There will always be a place in the hearts – and stomachs – of moviegoers for films about food. Whether it is an animated film like Ratatouille or a cult favourite like Tampopo, films about food seem to inspire all kinds of passions and loves along the way. Délicieux, directed by Eric Besnard and screening at this year’s AF French Film Festival, certainly focuses very tightly on traditional French cuisine. It is also carries along a sense of history, family drama, and romance. It is a broad, commercial work for certain, but it is also wonderfully satisfying to watch. Just remember to eat before entering the cinema.
Manceron (Grégory Gadebois) is a talented and arrogant cook employed by the rich and powerful Duke of Chamfort (Benjamin Lavernhe) in 18th century France. Cuisine is the domain of the aristocracy, and lavishly prepared banquets are a signifier of taste, civilization, and power. When Manceron’s dogged insistence on new dishes – and a refusal to apologise for them – sees him expelled from his master’s service, he and his son take over a provincial inn. It is there that a mysterious woman demanding to be his apprentice (Isabelle Carré) leads Manceron to transform the inn into an eating establishment where visitors can order different dishes from a menu and experience the very best cuisine 18th century France has to offer. Délicieux is the story of France’s first-ever restaurant.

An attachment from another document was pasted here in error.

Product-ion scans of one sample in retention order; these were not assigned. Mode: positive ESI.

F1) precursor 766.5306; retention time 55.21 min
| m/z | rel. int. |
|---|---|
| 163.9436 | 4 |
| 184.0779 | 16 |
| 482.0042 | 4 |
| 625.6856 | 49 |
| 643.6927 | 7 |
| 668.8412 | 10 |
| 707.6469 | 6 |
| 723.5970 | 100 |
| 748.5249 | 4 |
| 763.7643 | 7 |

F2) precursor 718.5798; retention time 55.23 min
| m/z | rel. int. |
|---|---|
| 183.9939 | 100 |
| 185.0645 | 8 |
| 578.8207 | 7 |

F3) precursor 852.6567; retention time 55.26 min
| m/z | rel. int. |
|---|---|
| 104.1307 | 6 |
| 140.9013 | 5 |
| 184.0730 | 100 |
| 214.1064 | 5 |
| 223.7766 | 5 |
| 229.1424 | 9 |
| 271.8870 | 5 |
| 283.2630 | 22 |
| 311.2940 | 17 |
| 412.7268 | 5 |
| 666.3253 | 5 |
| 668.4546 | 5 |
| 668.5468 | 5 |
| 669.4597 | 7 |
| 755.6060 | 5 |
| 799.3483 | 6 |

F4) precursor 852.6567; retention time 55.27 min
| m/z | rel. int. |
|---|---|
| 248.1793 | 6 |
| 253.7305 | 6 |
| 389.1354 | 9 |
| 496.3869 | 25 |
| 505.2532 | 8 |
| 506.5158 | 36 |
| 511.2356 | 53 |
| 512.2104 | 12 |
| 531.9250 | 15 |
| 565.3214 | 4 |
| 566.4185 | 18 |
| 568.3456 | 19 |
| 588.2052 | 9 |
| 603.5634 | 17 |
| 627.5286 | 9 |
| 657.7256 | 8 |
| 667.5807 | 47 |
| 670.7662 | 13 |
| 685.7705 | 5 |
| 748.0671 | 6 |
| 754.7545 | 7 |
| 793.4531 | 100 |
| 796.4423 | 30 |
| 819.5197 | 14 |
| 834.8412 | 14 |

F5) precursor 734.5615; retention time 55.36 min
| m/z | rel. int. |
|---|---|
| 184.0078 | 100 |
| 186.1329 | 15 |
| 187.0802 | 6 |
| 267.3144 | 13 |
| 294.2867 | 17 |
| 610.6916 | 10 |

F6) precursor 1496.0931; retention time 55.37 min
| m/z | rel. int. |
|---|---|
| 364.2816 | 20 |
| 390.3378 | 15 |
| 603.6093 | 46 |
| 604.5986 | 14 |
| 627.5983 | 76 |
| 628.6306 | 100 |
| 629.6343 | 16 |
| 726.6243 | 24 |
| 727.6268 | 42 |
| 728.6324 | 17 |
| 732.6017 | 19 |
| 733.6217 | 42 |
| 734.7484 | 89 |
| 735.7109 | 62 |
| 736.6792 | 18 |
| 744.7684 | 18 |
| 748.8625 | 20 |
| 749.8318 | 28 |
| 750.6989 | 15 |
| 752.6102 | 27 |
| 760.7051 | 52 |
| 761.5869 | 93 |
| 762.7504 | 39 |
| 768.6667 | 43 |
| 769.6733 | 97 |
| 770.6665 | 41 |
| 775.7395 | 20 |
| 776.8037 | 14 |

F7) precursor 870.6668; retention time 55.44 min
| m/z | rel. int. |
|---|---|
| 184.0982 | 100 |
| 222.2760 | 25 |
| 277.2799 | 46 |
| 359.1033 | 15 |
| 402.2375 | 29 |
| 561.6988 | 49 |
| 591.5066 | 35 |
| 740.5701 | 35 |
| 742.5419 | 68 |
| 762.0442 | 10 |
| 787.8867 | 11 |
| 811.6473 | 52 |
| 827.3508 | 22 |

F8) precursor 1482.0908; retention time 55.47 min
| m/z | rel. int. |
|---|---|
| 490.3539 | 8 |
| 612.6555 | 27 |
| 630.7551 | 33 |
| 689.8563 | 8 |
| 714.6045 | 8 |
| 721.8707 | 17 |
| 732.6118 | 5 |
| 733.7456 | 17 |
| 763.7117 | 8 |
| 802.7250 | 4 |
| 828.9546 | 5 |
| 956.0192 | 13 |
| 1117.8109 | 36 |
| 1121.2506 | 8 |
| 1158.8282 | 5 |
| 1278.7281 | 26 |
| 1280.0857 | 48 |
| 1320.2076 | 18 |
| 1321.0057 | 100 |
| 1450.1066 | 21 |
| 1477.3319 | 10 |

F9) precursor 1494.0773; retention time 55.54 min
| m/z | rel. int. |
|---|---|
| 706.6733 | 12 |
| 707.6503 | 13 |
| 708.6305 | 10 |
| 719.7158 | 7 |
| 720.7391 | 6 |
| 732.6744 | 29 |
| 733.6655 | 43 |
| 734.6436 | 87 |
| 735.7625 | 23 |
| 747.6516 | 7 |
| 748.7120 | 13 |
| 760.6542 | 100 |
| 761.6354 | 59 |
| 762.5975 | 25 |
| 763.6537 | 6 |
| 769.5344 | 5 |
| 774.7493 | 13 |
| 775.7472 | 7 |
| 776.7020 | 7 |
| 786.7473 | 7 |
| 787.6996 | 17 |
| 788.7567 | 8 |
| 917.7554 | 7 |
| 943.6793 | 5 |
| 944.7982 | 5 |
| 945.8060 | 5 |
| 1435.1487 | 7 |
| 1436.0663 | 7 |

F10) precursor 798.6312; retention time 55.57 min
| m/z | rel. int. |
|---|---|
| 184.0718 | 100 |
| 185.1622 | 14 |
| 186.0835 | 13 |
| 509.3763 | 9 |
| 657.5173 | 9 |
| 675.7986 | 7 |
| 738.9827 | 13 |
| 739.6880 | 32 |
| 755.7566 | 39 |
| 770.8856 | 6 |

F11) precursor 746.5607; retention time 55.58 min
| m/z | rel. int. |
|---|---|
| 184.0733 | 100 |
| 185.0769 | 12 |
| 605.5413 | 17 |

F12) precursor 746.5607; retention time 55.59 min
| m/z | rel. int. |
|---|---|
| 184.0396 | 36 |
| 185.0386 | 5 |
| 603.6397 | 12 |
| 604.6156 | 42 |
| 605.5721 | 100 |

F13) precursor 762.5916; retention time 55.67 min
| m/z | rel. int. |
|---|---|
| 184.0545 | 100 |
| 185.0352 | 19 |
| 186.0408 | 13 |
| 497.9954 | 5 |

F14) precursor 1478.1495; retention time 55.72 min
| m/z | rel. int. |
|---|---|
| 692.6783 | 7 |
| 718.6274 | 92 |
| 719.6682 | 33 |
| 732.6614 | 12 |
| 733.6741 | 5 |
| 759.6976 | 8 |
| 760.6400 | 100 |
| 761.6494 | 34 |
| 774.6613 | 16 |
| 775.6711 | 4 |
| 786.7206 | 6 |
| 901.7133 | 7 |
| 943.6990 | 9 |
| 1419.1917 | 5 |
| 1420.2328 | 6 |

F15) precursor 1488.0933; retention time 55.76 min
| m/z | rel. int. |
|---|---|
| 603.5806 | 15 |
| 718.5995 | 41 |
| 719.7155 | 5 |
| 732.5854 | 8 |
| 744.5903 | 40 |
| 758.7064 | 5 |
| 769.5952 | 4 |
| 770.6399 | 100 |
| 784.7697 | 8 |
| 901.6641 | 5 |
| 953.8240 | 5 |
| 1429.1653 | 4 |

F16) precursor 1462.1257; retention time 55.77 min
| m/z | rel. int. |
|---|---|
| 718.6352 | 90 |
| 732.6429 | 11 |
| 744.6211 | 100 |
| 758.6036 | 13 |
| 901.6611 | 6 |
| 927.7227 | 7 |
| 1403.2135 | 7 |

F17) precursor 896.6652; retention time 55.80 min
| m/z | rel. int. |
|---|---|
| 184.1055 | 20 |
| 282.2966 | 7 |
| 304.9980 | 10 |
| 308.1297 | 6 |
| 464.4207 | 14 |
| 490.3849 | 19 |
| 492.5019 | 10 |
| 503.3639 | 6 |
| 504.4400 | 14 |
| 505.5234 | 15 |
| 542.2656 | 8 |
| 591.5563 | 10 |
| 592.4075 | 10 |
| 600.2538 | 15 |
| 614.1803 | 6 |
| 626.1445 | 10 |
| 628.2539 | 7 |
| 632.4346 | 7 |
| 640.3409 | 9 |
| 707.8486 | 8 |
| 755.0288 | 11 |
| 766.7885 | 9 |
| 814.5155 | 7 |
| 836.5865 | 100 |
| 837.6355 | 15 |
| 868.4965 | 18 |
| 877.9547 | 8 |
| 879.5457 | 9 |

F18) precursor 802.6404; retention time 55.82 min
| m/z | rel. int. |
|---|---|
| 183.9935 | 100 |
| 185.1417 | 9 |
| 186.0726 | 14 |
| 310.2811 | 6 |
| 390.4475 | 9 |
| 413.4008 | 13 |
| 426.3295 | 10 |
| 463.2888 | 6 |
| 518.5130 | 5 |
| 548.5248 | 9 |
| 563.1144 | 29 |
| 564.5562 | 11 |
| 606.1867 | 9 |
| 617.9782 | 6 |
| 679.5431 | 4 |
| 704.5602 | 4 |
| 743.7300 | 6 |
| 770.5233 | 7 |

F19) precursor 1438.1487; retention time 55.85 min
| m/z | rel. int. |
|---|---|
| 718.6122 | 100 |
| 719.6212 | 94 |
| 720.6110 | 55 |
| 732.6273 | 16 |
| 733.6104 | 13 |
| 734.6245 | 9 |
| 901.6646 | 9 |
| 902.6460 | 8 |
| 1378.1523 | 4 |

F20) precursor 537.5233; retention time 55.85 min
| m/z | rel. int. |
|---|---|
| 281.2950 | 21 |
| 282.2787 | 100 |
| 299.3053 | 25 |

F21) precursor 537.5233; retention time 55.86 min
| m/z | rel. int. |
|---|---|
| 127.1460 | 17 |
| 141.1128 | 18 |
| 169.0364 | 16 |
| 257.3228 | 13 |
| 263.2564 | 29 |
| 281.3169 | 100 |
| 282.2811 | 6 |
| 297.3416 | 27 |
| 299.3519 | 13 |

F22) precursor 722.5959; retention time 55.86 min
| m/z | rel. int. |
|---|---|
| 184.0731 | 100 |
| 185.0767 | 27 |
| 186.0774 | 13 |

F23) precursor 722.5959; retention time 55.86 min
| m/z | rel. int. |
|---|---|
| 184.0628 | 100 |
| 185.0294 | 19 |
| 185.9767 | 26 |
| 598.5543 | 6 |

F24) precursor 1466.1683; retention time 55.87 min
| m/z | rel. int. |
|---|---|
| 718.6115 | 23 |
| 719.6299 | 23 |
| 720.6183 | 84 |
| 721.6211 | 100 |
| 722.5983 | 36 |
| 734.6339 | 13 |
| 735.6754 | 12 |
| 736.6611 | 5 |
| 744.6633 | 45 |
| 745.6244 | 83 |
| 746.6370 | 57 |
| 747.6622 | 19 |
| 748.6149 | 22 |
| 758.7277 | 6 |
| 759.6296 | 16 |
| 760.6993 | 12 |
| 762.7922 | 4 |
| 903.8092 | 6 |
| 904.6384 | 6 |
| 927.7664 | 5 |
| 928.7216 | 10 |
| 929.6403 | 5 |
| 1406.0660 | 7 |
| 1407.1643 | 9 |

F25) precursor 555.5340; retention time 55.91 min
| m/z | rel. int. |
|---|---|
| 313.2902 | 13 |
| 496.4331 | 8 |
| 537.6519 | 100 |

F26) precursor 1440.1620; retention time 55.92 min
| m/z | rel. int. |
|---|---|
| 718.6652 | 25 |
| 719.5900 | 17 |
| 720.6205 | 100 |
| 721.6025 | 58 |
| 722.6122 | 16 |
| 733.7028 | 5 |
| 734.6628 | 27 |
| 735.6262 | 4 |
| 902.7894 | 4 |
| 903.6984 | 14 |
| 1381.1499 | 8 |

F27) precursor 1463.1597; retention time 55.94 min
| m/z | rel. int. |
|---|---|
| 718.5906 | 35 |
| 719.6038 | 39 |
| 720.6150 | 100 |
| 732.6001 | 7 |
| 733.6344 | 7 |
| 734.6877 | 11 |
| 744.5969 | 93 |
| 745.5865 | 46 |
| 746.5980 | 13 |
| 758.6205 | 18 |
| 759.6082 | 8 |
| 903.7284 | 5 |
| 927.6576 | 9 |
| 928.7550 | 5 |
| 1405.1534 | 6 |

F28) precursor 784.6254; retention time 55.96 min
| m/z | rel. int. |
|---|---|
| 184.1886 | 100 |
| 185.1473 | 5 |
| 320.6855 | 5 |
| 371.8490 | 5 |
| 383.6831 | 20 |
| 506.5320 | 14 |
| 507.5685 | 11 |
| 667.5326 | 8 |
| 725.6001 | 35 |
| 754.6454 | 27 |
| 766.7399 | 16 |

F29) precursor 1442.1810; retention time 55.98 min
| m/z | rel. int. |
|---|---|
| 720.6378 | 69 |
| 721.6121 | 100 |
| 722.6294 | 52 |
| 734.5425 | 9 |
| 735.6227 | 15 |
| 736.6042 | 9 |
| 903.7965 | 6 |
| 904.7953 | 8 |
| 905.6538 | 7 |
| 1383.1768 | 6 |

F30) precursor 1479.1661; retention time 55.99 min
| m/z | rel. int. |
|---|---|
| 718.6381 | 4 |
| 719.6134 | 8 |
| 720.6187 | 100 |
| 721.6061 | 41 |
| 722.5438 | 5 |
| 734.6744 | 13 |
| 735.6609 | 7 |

It is wonderful to see Gadebois, so contemporary and weary in Anne Fontaine’s Night Shift (reviewed here), playing such a starkly different character in such a contrasting style of feature film. Manceron is deeply prideful, and wonderfully pompous, and much of the emotional heart of Délicieux comes from seeing him grow to understand what it is that truly matters to him when he loses the favour – and financial support – of the aristocracy. The film is being promoted as a comedy, but while it sparkles with moments of humour it really feels much more comfortable as a historical drama. The story also tends to grow darker as it goes, as the mysterious apprentice (charmingly played by Carré) reveals more of her identity and motivations.
The awful manner in which the French aristocracy behave is vividly played out, particularly via an early banquet scene in which their hypocrisy, pretension, and loathsome obsequiousness is brutally laid bare. Offhand references to starving citizens in Paris, and a growing resentment of the nation’s power brokers make it clear where the film’s back story is headed – as does the late 18th century setting – but Besnard keeps political matters largely in the background. Humour, romance, and French cooking are very much the focus of the film; everything else feels like seasoning.
It is such a glorious premise for a film, and Besnard manages to make it as tasty a confection as Manceron’s carefully baked and decorated desserts. Comfort films are as much a phenomenon as comfort foods, and Délicieux is a warm, hugely enjoyable confection indeed.
Délicieux is screening across Australia as part of the AF French Film Festival. Click here for more details on screening times and locations.